Institute for War and Peace Reporting | Giving Voice, Driving Change
A prosecution witness has described to the International Criminal Court (ICC) how members of the Kikuyu ethnic group were threatened with eviction from Kenya’s Rift Valley after supporters of the Orange Democratic Movement (ODM) party claimed victory in a December 2007 presidential election.
Describing the events in Kimumu, an areas of the town of Eldoret, the witness said that some leaders of the Kalenjin community openly called for Kikuyus to return to the town of Othaya in central Kenya. The witness also testified that following these warnings, Kalenjins looted and burned houses belonging to Kikuyus.
“When they told us to return to Othaya, that was a way for them to chase us away,” the court heard from the prosecution witness, who was the 15th to appear so far. “They burned down our houses, took away our properties. Those were the signs. You see you cannot continue to live in an area where there is no peace, and therefore we were expected to flee and go elsewhere.”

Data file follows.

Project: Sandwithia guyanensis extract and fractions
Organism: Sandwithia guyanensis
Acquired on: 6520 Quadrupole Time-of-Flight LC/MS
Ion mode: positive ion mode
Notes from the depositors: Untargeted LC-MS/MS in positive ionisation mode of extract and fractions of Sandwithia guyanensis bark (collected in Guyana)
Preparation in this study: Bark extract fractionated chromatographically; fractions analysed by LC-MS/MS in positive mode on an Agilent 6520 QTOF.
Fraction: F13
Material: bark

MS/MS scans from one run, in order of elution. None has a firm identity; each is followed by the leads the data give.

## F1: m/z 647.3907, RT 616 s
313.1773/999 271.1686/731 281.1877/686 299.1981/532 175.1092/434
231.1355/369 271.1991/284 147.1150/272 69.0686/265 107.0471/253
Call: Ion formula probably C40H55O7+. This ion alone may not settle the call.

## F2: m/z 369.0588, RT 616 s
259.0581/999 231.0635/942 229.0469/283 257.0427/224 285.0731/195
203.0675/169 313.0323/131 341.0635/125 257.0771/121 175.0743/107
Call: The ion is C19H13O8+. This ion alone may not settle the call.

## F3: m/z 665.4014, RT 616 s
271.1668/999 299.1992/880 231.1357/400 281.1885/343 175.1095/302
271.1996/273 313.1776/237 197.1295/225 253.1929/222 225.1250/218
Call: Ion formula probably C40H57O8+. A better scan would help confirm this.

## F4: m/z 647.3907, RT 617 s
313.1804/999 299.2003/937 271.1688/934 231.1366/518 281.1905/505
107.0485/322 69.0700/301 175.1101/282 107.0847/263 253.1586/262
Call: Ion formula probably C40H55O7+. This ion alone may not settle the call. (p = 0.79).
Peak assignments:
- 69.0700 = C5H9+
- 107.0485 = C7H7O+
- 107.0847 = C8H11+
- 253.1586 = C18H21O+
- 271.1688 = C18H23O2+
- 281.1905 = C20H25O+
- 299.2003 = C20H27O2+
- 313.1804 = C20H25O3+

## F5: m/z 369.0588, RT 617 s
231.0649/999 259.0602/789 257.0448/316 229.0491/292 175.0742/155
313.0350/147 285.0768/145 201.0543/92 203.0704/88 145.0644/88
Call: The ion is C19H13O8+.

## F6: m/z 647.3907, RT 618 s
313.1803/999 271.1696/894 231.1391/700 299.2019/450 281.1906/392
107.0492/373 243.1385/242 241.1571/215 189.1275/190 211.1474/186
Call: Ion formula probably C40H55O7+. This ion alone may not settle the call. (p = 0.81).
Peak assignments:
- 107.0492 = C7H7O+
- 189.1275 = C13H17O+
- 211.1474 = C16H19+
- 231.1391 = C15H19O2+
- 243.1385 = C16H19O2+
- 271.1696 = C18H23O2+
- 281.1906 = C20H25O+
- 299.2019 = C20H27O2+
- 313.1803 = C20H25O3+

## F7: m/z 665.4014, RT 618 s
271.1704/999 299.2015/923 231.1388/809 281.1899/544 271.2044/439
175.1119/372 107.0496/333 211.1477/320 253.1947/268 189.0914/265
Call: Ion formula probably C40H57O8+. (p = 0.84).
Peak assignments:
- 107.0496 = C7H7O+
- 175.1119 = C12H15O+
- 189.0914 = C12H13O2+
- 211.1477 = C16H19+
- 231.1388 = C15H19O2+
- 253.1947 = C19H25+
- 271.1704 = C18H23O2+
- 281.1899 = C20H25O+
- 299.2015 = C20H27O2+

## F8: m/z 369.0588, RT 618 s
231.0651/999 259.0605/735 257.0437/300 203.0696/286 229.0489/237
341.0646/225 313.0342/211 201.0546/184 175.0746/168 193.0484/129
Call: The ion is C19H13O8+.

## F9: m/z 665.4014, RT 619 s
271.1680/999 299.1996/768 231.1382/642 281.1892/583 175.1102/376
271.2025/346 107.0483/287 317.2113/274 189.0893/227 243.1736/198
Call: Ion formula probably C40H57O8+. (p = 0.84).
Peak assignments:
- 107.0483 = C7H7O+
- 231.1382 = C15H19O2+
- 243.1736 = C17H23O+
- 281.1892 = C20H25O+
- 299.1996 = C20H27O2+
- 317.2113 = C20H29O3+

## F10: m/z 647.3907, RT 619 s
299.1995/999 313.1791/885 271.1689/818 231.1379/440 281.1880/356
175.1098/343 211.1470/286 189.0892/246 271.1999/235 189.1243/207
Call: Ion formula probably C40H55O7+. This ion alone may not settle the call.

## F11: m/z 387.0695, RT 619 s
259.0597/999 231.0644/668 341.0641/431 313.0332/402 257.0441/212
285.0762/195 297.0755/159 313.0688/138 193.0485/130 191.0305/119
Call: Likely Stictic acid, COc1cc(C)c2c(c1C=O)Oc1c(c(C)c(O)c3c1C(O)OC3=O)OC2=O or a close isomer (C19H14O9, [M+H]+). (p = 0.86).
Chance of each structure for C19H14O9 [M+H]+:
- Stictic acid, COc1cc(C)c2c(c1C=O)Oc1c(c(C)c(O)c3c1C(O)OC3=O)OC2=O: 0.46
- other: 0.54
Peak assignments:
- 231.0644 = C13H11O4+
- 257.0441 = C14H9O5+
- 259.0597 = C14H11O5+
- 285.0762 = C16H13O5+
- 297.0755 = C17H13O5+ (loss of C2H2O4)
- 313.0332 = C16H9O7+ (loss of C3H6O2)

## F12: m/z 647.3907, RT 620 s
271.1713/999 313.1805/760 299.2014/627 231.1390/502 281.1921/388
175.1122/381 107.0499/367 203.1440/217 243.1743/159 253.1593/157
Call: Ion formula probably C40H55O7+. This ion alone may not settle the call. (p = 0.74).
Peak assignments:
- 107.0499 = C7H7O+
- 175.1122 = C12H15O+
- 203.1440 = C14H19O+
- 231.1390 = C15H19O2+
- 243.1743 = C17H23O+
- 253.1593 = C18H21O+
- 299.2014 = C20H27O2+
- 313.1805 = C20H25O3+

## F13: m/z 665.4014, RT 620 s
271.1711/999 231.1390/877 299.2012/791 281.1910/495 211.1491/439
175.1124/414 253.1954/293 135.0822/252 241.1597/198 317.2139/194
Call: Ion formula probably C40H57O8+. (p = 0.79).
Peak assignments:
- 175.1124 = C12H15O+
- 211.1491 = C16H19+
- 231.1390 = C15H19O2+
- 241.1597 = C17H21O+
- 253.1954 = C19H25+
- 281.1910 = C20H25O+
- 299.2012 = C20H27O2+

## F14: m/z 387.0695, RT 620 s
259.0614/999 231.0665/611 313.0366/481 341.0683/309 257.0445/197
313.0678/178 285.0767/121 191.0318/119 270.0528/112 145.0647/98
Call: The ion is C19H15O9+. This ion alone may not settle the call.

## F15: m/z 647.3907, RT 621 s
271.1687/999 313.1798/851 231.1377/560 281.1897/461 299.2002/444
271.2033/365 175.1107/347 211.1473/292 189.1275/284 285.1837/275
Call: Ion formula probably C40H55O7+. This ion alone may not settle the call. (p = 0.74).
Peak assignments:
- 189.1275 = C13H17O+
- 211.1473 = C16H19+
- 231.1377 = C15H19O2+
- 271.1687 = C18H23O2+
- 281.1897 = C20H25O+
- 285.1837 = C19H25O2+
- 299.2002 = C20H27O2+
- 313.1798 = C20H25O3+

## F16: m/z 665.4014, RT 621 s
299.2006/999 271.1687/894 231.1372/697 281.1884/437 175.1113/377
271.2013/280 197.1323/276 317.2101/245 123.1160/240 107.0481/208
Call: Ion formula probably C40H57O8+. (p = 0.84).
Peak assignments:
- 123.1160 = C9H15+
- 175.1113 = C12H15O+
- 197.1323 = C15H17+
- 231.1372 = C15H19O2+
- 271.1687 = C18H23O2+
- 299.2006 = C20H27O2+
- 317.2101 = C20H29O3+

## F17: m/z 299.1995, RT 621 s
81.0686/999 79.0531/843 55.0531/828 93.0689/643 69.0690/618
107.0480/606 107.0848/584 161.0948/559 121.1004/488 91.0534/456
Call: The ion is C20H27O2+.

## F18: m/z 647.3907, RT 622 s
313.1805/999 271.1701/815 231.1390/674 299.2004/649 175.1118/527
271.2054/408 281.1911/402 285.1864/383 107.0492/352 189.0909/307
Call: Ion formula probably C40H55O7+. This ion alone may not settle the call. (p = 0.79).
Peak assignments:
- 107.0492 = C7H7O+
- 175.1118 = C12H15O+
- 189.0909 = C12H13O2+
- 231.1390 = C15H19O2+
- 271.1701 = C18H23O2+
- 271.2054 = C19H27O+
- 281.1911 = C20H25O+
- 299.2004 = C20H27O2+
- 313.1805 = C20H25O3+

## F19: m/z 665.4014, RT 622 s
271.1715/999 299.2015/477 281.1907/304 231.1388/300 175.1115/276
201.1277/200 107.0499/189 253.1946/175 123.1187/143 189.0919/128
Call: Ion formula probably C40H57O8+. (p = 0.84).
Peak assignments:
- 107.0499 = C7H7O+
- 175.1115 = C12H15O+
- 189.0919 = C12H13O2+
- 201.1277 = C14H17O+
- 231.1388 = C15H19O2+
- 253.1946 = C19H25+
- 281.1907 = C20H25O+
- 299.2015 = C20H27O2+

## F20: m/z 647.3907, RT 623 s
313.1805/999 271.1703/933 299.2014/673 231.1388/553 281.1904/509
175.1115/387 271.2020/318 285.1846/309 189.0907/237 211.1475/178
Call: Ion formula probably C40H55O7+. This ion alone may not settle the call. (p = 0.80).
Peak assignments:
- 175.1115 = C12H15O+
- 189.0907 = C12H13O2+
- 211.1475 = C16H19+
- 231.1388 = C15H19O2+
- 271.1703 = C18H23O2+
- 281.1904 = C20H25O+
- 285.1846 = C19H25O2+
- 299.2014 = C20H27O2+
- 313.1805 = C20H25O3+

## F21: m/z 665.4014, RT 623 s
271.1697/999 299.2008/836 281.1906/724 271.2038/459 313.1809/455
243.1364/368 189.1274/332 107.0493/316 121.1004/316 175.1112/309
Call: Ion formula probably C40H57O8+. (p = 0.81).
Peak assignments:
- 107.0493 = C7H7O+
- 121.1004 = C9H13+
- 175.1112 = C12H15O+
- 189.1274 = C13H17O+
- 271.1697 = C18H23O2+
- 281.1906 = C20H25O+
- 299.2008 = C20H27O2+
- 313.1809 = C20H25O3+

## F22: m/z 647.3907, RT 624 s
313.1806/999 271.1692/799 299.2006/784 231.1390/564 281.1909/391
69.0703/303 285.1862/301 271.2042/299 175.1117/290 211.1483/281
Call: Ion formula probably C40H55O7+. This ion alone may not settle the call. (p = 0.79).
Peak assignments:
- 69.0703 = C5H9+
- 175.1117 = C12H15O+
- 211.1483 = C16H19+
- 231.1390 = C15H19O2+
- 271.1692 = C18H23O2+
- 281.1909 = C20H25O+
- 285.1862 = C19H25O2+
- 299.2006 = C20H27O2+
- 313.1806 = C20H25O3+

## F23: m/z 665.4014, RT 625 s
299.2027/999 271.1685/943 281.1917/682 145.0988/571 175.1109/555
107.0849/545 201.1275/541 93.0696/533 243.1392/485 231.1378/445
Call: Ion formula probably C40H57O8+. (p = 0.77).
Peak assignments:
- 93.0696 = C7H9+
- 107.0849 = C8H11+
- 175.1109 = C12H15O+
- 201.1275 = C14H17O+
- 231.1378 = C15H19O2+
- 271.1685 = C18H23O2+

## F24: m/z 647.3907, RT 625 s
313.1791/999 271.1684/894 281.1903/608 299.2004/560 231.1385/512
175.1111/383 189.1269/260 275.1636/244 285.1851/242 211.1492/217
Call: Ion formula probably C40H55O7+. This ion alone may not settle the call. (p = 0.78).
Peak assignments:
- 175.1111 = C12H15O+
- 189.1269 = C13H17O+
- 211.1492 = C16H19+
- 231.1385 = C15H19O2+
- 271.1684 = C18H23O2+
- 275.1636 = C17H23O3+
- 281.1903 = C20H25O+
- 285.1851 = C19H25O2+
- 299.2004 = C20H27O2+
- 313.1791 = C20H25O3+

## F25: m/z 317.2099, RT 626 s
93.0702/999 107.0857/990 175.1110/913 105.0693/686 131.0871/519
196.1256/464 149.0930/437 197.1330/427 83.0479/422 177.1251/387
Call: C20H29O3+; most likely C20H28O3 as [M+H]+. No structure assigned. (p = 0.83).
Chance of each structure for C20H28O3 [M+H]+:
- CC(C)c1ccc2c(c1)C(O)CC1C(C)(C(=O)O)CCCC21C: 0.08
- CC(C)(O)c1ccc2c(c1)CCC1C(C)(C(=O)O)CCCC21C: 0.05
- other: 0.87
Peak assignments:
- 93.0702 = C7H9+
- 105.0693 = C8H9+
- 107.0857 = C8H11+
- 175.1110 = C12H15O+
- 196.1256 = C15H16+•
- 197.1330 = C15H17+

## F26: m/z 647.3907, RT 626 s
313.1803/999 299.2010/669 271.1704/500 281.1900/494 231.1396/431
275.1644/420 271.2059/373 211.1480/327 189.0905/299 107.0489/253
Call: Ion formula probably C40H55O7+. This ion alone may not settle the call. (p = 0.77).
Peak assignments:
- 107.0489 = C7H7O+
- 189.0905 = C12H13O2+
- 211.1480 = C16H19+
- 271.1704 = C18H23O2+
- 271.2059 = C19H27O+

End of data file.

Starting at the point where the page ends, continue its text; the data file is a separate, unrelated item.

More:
The protected witness was testifying in the trial of Kenya’s deputy president, William Ruto, and former broadcaster Joshua Arap Sang. The two stand accused of orchestrating the bloodshed that unfolded in the aftermath of a disputed presidential election result six years ago.
During the election campaign Ruto, an ethnic Kalenjin, was deputy leader of the ODM. Kalenjins, Luos and Luhyas broadly backed him and party leader Raila Odinga, while Kikuyus voted overwhelmingly for the Party of National Unity (PNU) led by the then president, Mwai Kibaki.
Testifying in The Hague, the 15th prosecution witness to appear in court recalled the actions of an ODM councillor, a man called Sammy Ruto, who won the Kimumu seat in the December 2007 election.